Case on EU Ship Source Pollution Directive to be Heard

Monday, September 24, 2007
On September 25, 2007, the European Court of Justice (ECJ) in Luxembourg will hear oral arguments in the case brought by INTERTANKO and the industry coalition to examine the validity of the European Union (EU) Ship Source Pollution Directive.

Members will recall that the case brought against the U.K.'s Secretary of State for Transport had originated in the Administrative Court of the English High Court. Judgment was granted in favour of the industry coalition in July 2006. The High Court had directed that the case be transferred to the ECJ as that Court has the sole power to rule on the validity of a piece of EU legislation. The Directive, which seeks to criminalise accidental pollution, has proved to be controversial from both the legal and practical standpoints.

The case has been assigned to be heard by thirteen judges of the ECJ, the maximum possible number, plus the Advocate General assigned to the case. This is termed the Grand Chamber of the Court. Approximately three quarters of all the cases brought before the Court are heard by a Chamber of three judges. Thus it is clear that the Court views the case as one of great importance.

Representing the industry coalition - INTERTANKO, INTERCARGO, the Greek Shipping Cooperation Committee, Lloyd's Register and the International Salvage Union - are Professor Christopher Greenwood QC CMG and Hugh Mercer of counsel, instructed by Colin de la Rue of Ince & Co.

EU Member States that support the coalition's case are Cyprus, Greece and Malta. Member States that oppose it include the U.K., France, Spain, and Italy. In addition the EU institutions support the validity of the Directive. The case will examine very carefully the relationship between the Directive and Member States' existing treaty law obligations under MARPOL and UNCLOS.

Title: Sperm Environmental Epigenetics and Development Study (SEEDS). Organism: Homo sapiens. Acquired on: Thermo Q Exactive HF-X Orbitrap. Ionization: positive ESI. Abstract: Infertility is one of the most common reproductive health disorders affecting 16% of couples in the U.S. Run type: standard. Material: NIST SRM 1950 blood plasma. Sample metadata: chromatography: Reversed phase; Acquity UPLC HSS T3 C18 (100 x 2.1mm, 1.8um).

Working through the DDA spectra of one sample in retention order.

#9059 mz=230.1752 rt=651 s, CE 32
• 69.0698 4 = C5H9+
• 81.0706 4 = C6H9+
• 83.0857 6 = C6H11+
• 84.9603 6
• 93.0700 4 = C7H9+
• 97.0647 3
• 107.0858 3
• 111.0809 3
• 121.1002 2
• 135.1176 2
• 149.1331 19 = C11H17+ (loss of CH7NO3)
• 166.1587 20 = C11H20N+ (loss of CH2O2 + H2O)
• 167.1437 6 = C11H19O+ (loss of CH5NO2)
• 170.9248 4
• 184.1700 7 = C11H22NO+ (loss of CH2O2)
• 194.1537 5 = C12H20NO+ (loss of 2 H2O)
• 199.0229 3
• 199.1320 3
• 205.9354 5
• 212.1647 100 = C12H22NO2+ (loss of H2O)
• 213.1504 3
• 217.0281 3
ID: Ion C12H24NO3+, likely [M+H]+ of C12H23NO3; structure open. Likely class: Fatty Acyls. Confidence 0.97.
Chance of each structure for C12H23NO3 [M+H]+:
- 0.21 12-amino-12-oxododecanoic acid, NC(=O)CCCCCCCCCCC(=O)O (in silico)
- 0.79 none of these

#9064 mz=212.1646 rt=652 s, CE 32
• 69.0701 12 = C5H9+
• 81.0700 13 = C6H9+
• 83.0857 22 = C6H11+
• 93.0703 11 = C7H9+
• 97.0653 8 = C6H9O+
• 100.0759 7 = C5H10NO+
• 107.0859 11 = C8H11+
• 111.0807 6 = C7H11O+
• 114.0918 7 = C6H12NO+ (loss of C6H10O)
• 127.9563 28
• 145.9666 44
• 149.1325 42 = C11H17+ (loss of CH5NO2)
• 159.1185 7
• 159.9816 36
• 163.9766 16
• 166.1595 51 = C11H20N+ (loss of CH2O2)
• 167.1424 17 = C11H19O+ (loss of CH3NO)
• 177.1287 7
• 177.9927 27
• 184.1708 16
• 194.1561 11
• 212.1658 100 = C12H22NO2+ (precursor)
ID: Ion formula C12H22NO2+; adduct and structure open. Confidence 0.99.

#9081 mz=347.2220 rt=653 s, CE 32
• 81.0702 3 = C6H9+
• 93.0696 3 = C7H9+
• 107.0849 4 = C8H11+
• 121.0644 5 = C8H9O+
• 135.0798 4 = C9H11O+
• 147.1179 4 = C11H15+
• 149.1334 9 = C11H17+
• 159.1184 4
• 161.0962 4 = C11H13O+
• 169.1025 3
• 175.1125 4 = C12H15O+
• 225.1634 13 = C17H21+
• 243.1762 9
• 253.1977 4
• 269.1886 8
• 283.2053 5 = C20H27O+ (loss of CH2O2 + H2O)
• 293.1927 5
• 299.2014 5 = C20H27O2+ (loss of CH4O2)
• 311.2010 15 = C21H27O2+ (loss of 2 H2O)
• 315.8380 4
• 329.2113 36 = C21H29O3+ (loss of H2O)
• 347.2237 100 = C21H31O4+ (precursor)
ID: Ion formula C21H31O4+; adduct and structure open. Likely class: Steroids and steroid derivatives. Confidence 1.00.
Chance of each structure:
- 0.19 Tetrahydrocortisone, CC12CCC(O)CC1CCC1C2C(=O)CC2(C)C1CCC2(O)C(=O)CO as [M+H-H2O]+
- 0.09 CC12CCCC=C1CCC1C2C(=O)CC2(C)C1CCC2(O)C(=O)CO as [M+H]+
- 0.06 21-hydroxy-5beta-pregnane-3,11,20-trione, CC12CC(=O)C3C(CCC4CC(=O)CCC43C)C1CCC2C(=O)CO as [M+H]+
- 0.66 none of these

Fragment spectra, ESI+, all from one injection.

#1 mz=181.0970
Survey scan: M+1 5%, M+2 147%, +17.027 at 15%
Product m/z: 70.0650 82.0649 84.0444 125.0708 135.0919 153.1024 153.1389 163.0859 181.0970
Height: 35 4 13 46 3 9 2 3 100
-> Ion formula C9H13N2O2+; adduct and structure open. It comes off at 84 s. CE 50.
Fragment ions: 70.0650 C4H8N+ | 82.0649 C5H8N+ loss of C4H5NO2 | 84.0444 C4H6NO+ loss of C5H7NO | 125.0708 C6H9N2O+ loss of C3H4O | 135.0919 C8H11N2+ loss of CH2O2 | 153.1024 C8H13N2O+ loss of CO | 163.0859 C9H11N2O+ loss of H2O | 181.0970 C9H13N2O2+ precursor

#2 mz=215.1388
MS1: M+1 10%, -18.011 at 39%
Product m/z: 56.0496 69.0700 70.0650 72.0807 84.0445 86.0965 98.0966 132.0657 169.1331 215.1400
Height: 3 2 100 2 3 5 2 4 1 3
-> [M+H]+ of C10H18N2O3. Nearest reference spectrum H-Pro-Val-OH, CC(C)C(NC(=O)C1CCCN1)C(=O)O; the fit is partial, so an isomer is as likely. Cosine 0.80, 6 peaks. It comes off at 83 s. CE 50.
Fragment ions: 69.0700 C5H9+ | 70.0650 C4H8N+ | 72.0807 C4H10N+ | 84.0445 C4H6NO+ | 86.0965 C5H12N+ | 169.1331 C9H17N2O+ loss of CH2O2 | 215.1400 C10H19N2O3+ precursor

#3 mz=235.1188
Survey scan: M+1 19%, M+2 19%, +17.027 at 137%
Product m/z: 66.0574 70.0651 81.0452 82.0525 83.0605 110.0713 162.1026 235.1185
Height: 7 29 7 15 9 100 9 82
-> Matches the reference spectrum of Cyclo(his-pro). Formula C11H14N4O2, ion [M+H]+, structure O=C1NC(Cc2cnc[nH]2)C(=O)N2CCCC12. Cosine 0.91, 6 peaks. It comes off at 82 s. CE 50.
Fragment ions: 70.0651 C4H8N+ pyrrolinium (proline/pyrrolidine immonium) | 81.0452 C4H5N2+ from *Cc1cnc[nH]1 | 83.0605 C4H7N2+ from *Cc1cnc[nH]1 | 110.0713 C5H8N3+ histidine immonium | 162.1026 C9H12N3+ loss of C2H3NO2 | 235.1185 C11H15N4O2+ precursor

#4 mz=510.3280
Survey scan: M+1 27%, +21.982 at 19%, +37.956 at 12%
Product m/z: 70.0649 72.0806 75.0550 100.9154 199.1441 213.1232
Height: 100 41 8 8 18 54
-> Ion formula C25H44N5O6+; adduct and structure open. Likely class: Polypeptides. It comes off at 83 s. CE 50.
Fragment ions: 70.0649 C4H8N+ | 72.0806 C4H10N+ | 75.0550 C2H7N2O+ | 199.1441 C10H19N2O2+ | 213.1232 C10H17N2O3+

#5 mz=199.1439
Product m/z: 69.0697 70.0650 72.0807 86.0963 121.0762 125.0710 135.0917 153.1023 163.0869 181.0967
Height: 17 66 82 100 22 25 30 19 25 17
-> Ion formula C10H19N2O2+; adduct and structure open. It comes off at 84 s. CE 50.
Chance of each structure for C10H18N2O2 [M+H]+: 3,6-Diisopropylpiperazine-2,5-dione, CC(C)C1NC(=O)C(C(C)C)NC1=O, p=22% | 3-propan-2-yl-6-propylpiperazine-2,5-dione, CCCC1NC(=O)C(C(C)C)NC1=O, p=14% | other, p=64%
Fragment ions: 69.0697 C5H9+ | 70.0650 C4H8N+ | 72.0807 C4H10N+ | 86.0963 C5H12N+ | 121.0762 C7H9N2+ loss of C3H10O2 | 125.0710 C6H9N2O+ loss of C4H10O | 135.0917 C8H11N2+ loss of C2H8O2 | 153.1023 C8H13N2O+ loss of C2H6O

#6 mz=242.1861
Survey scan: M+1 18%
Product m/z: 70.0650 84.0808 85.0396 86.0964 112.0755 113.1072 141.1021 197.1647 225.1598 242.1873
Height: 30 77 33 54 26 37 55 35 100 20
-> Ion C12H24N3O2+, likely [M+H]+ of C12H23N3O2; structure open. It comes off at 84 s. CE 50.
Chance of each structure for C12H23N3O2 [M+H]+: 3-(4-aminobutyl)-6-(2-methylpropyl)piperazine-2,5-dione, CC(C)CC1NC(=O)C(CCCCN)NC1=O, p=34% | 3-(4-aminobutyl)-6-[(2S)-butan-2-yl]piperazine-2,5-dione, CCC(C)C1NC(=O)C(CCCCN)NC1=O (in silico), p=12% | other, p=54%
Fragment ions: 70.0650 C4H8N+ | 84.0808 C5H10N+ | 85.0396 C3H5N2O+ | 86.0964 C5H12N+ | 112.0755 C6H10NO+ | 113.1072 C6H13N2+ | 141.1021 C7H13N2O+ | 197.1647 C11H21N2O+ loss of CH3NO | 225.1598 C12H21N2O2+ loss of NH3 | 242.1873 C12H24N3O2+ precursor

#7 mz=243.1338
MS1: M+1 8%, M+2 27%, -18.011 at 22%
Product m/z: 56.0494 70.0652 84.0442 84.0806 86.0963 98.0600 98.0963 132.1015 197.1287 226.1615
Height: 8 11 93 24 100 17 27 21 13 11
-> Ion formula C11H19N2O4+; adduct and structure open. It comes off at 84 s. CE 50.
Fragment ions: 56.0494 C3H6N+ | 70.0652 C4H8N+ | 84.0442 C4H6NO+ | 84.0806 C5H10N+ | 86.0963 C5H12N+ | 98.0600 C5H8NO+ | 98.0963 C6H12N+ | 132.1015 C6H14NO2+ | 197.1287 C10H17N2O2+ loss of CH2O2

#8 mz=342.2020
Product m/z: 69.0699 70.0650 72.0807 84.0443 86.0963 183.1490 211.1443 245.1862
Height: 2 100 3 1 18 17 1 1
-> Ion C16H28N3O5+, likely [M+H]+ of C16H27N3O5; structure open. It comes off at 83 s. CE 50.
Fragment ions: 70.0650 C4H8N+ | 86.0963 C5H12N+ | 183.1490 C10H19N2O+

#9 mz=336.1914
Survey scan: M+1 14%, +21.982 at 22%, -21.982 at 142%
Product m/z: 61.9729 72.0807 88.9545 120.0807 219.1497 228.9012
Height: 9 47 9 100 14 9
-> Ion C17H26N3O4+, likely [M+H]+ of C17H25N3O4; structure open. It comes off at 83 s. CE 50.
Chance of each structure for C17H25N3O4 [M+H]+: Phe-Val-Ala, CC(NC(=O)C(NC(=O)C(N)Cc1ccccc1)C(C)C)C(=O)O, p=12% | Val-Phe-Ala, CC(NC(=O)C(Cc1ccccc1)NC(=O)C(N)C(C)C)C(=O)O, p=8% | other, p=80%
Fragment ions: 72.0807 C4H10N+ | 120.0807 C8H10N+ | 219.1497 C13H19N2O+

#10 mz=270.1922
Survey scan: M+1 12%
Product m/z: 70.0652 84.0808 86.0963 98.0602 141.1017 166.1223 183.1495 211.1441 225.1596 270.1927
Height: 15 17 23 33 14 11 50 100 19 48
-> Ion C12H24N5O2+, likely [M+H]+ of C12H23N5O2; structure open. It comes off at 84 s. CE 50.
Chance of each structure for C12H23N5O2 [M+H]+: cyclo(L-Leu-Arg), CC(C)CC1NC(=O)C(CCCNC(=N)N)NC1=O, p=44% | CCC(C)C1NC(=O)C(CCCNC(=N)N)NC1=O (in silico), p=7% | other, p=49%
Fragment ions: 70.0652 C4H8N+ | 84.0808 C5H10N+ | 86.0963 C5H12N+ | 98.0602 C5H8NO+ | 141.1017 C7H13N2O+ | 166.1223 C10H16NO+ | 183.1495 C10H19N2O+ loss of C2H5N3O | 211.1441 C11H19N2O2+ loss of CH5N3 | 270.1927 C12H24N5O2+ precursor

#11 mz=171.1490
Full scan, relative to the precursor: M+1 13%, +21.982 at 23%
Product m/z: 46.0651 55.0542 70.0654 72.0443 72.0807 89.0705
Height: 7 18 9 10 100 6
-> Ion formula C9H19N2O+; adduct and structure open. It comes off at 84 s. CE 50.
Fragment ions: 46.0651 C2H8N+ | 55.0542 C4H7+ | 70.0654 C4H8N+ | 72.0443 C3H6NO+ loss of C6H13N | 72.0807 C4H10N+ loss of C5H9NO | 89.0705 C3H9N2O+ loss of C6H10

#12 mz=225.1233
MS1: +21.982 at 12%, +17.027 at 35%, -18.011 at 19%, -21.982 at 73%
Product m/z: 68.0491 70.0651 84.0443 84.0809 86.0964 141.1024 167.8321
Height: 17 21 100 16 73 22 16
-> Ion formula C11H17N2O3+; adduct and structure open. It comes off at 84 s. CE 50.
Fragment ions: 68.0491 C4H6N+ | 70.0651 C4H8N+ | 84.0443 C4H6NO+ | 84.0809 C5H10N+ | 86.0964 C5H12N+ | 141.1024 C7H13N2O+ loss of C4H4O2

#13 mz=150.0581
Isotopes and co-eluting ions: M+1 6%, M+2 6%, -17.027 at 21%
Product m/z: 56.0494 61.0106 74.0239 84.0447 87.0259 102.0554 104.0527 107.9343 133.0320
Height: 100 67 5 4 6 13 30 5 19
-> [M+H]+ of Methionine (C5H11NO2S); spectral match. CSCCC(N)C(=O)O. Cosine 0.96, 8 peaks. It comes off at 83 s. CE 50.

(Source: Intertanko)

Maritime Reporter January 2015 Digital Edition
FREE Maritime Reporter Subscription
Latest Maritime News    rss feeds

Tanker Trends

Libya Forces Tanker Away from Supplying Rival Government

Libya's recognized government said it forced a tanker from delivering fuel to its rival administration, diverting the vessel to its own territory by threatening an air attack on it.

Gypsy Moth Clause Takes Balanced Approach to Risk

A new BIMCO clause provides a simple, practical and commercial solution focusing on the basic obligations and responsibilities of owners and charterers when dealing with the Asian Gypsy Moth (AGM).

Batangas Port Sets Container Record

Batangas Container Terminal (BCT) set a new record in 2014 for containers handled, says its operator Asian Terminals, Inc. (ATI).  Port handled over 98,000 twenty-foot-equivalent

Environmental

The 2nd Ballast Water Management Summit

Sign-up for this year’s most in-depth exchange of information and best venue for BWT stakeholders to network and meet their regulatory peers is underway.   Infocast’s

Britain to Ban Fracking in National Parks

Britain said on Monday it would ban fracking in national parks, reversing a policy announced last year, in a concession to the opposition Labour Party which had

KR Launches Software to Aid ECA Compliance

The Korean Register (KR) has launched an in-house developed software program to assist vessels with fuel oil change over when complying with the new low sulphur regulations.

 
 
Maritime Standards Navigation Pipelines Port Authority Salvage Ship Electronics Ship Simulators Shipbuilding / Vessel Construction Sonar Winch
rss | archive | history | articles | privacy | terms and conditions | contributors | top maritime news | about us | copyright | maritime magazines
maritime security news | shipbuilding news | maritime industry | shipping news | maritime reporting | workboats news | ship design | maritime business

Time taken: 0.1523 sec (7 req/sec)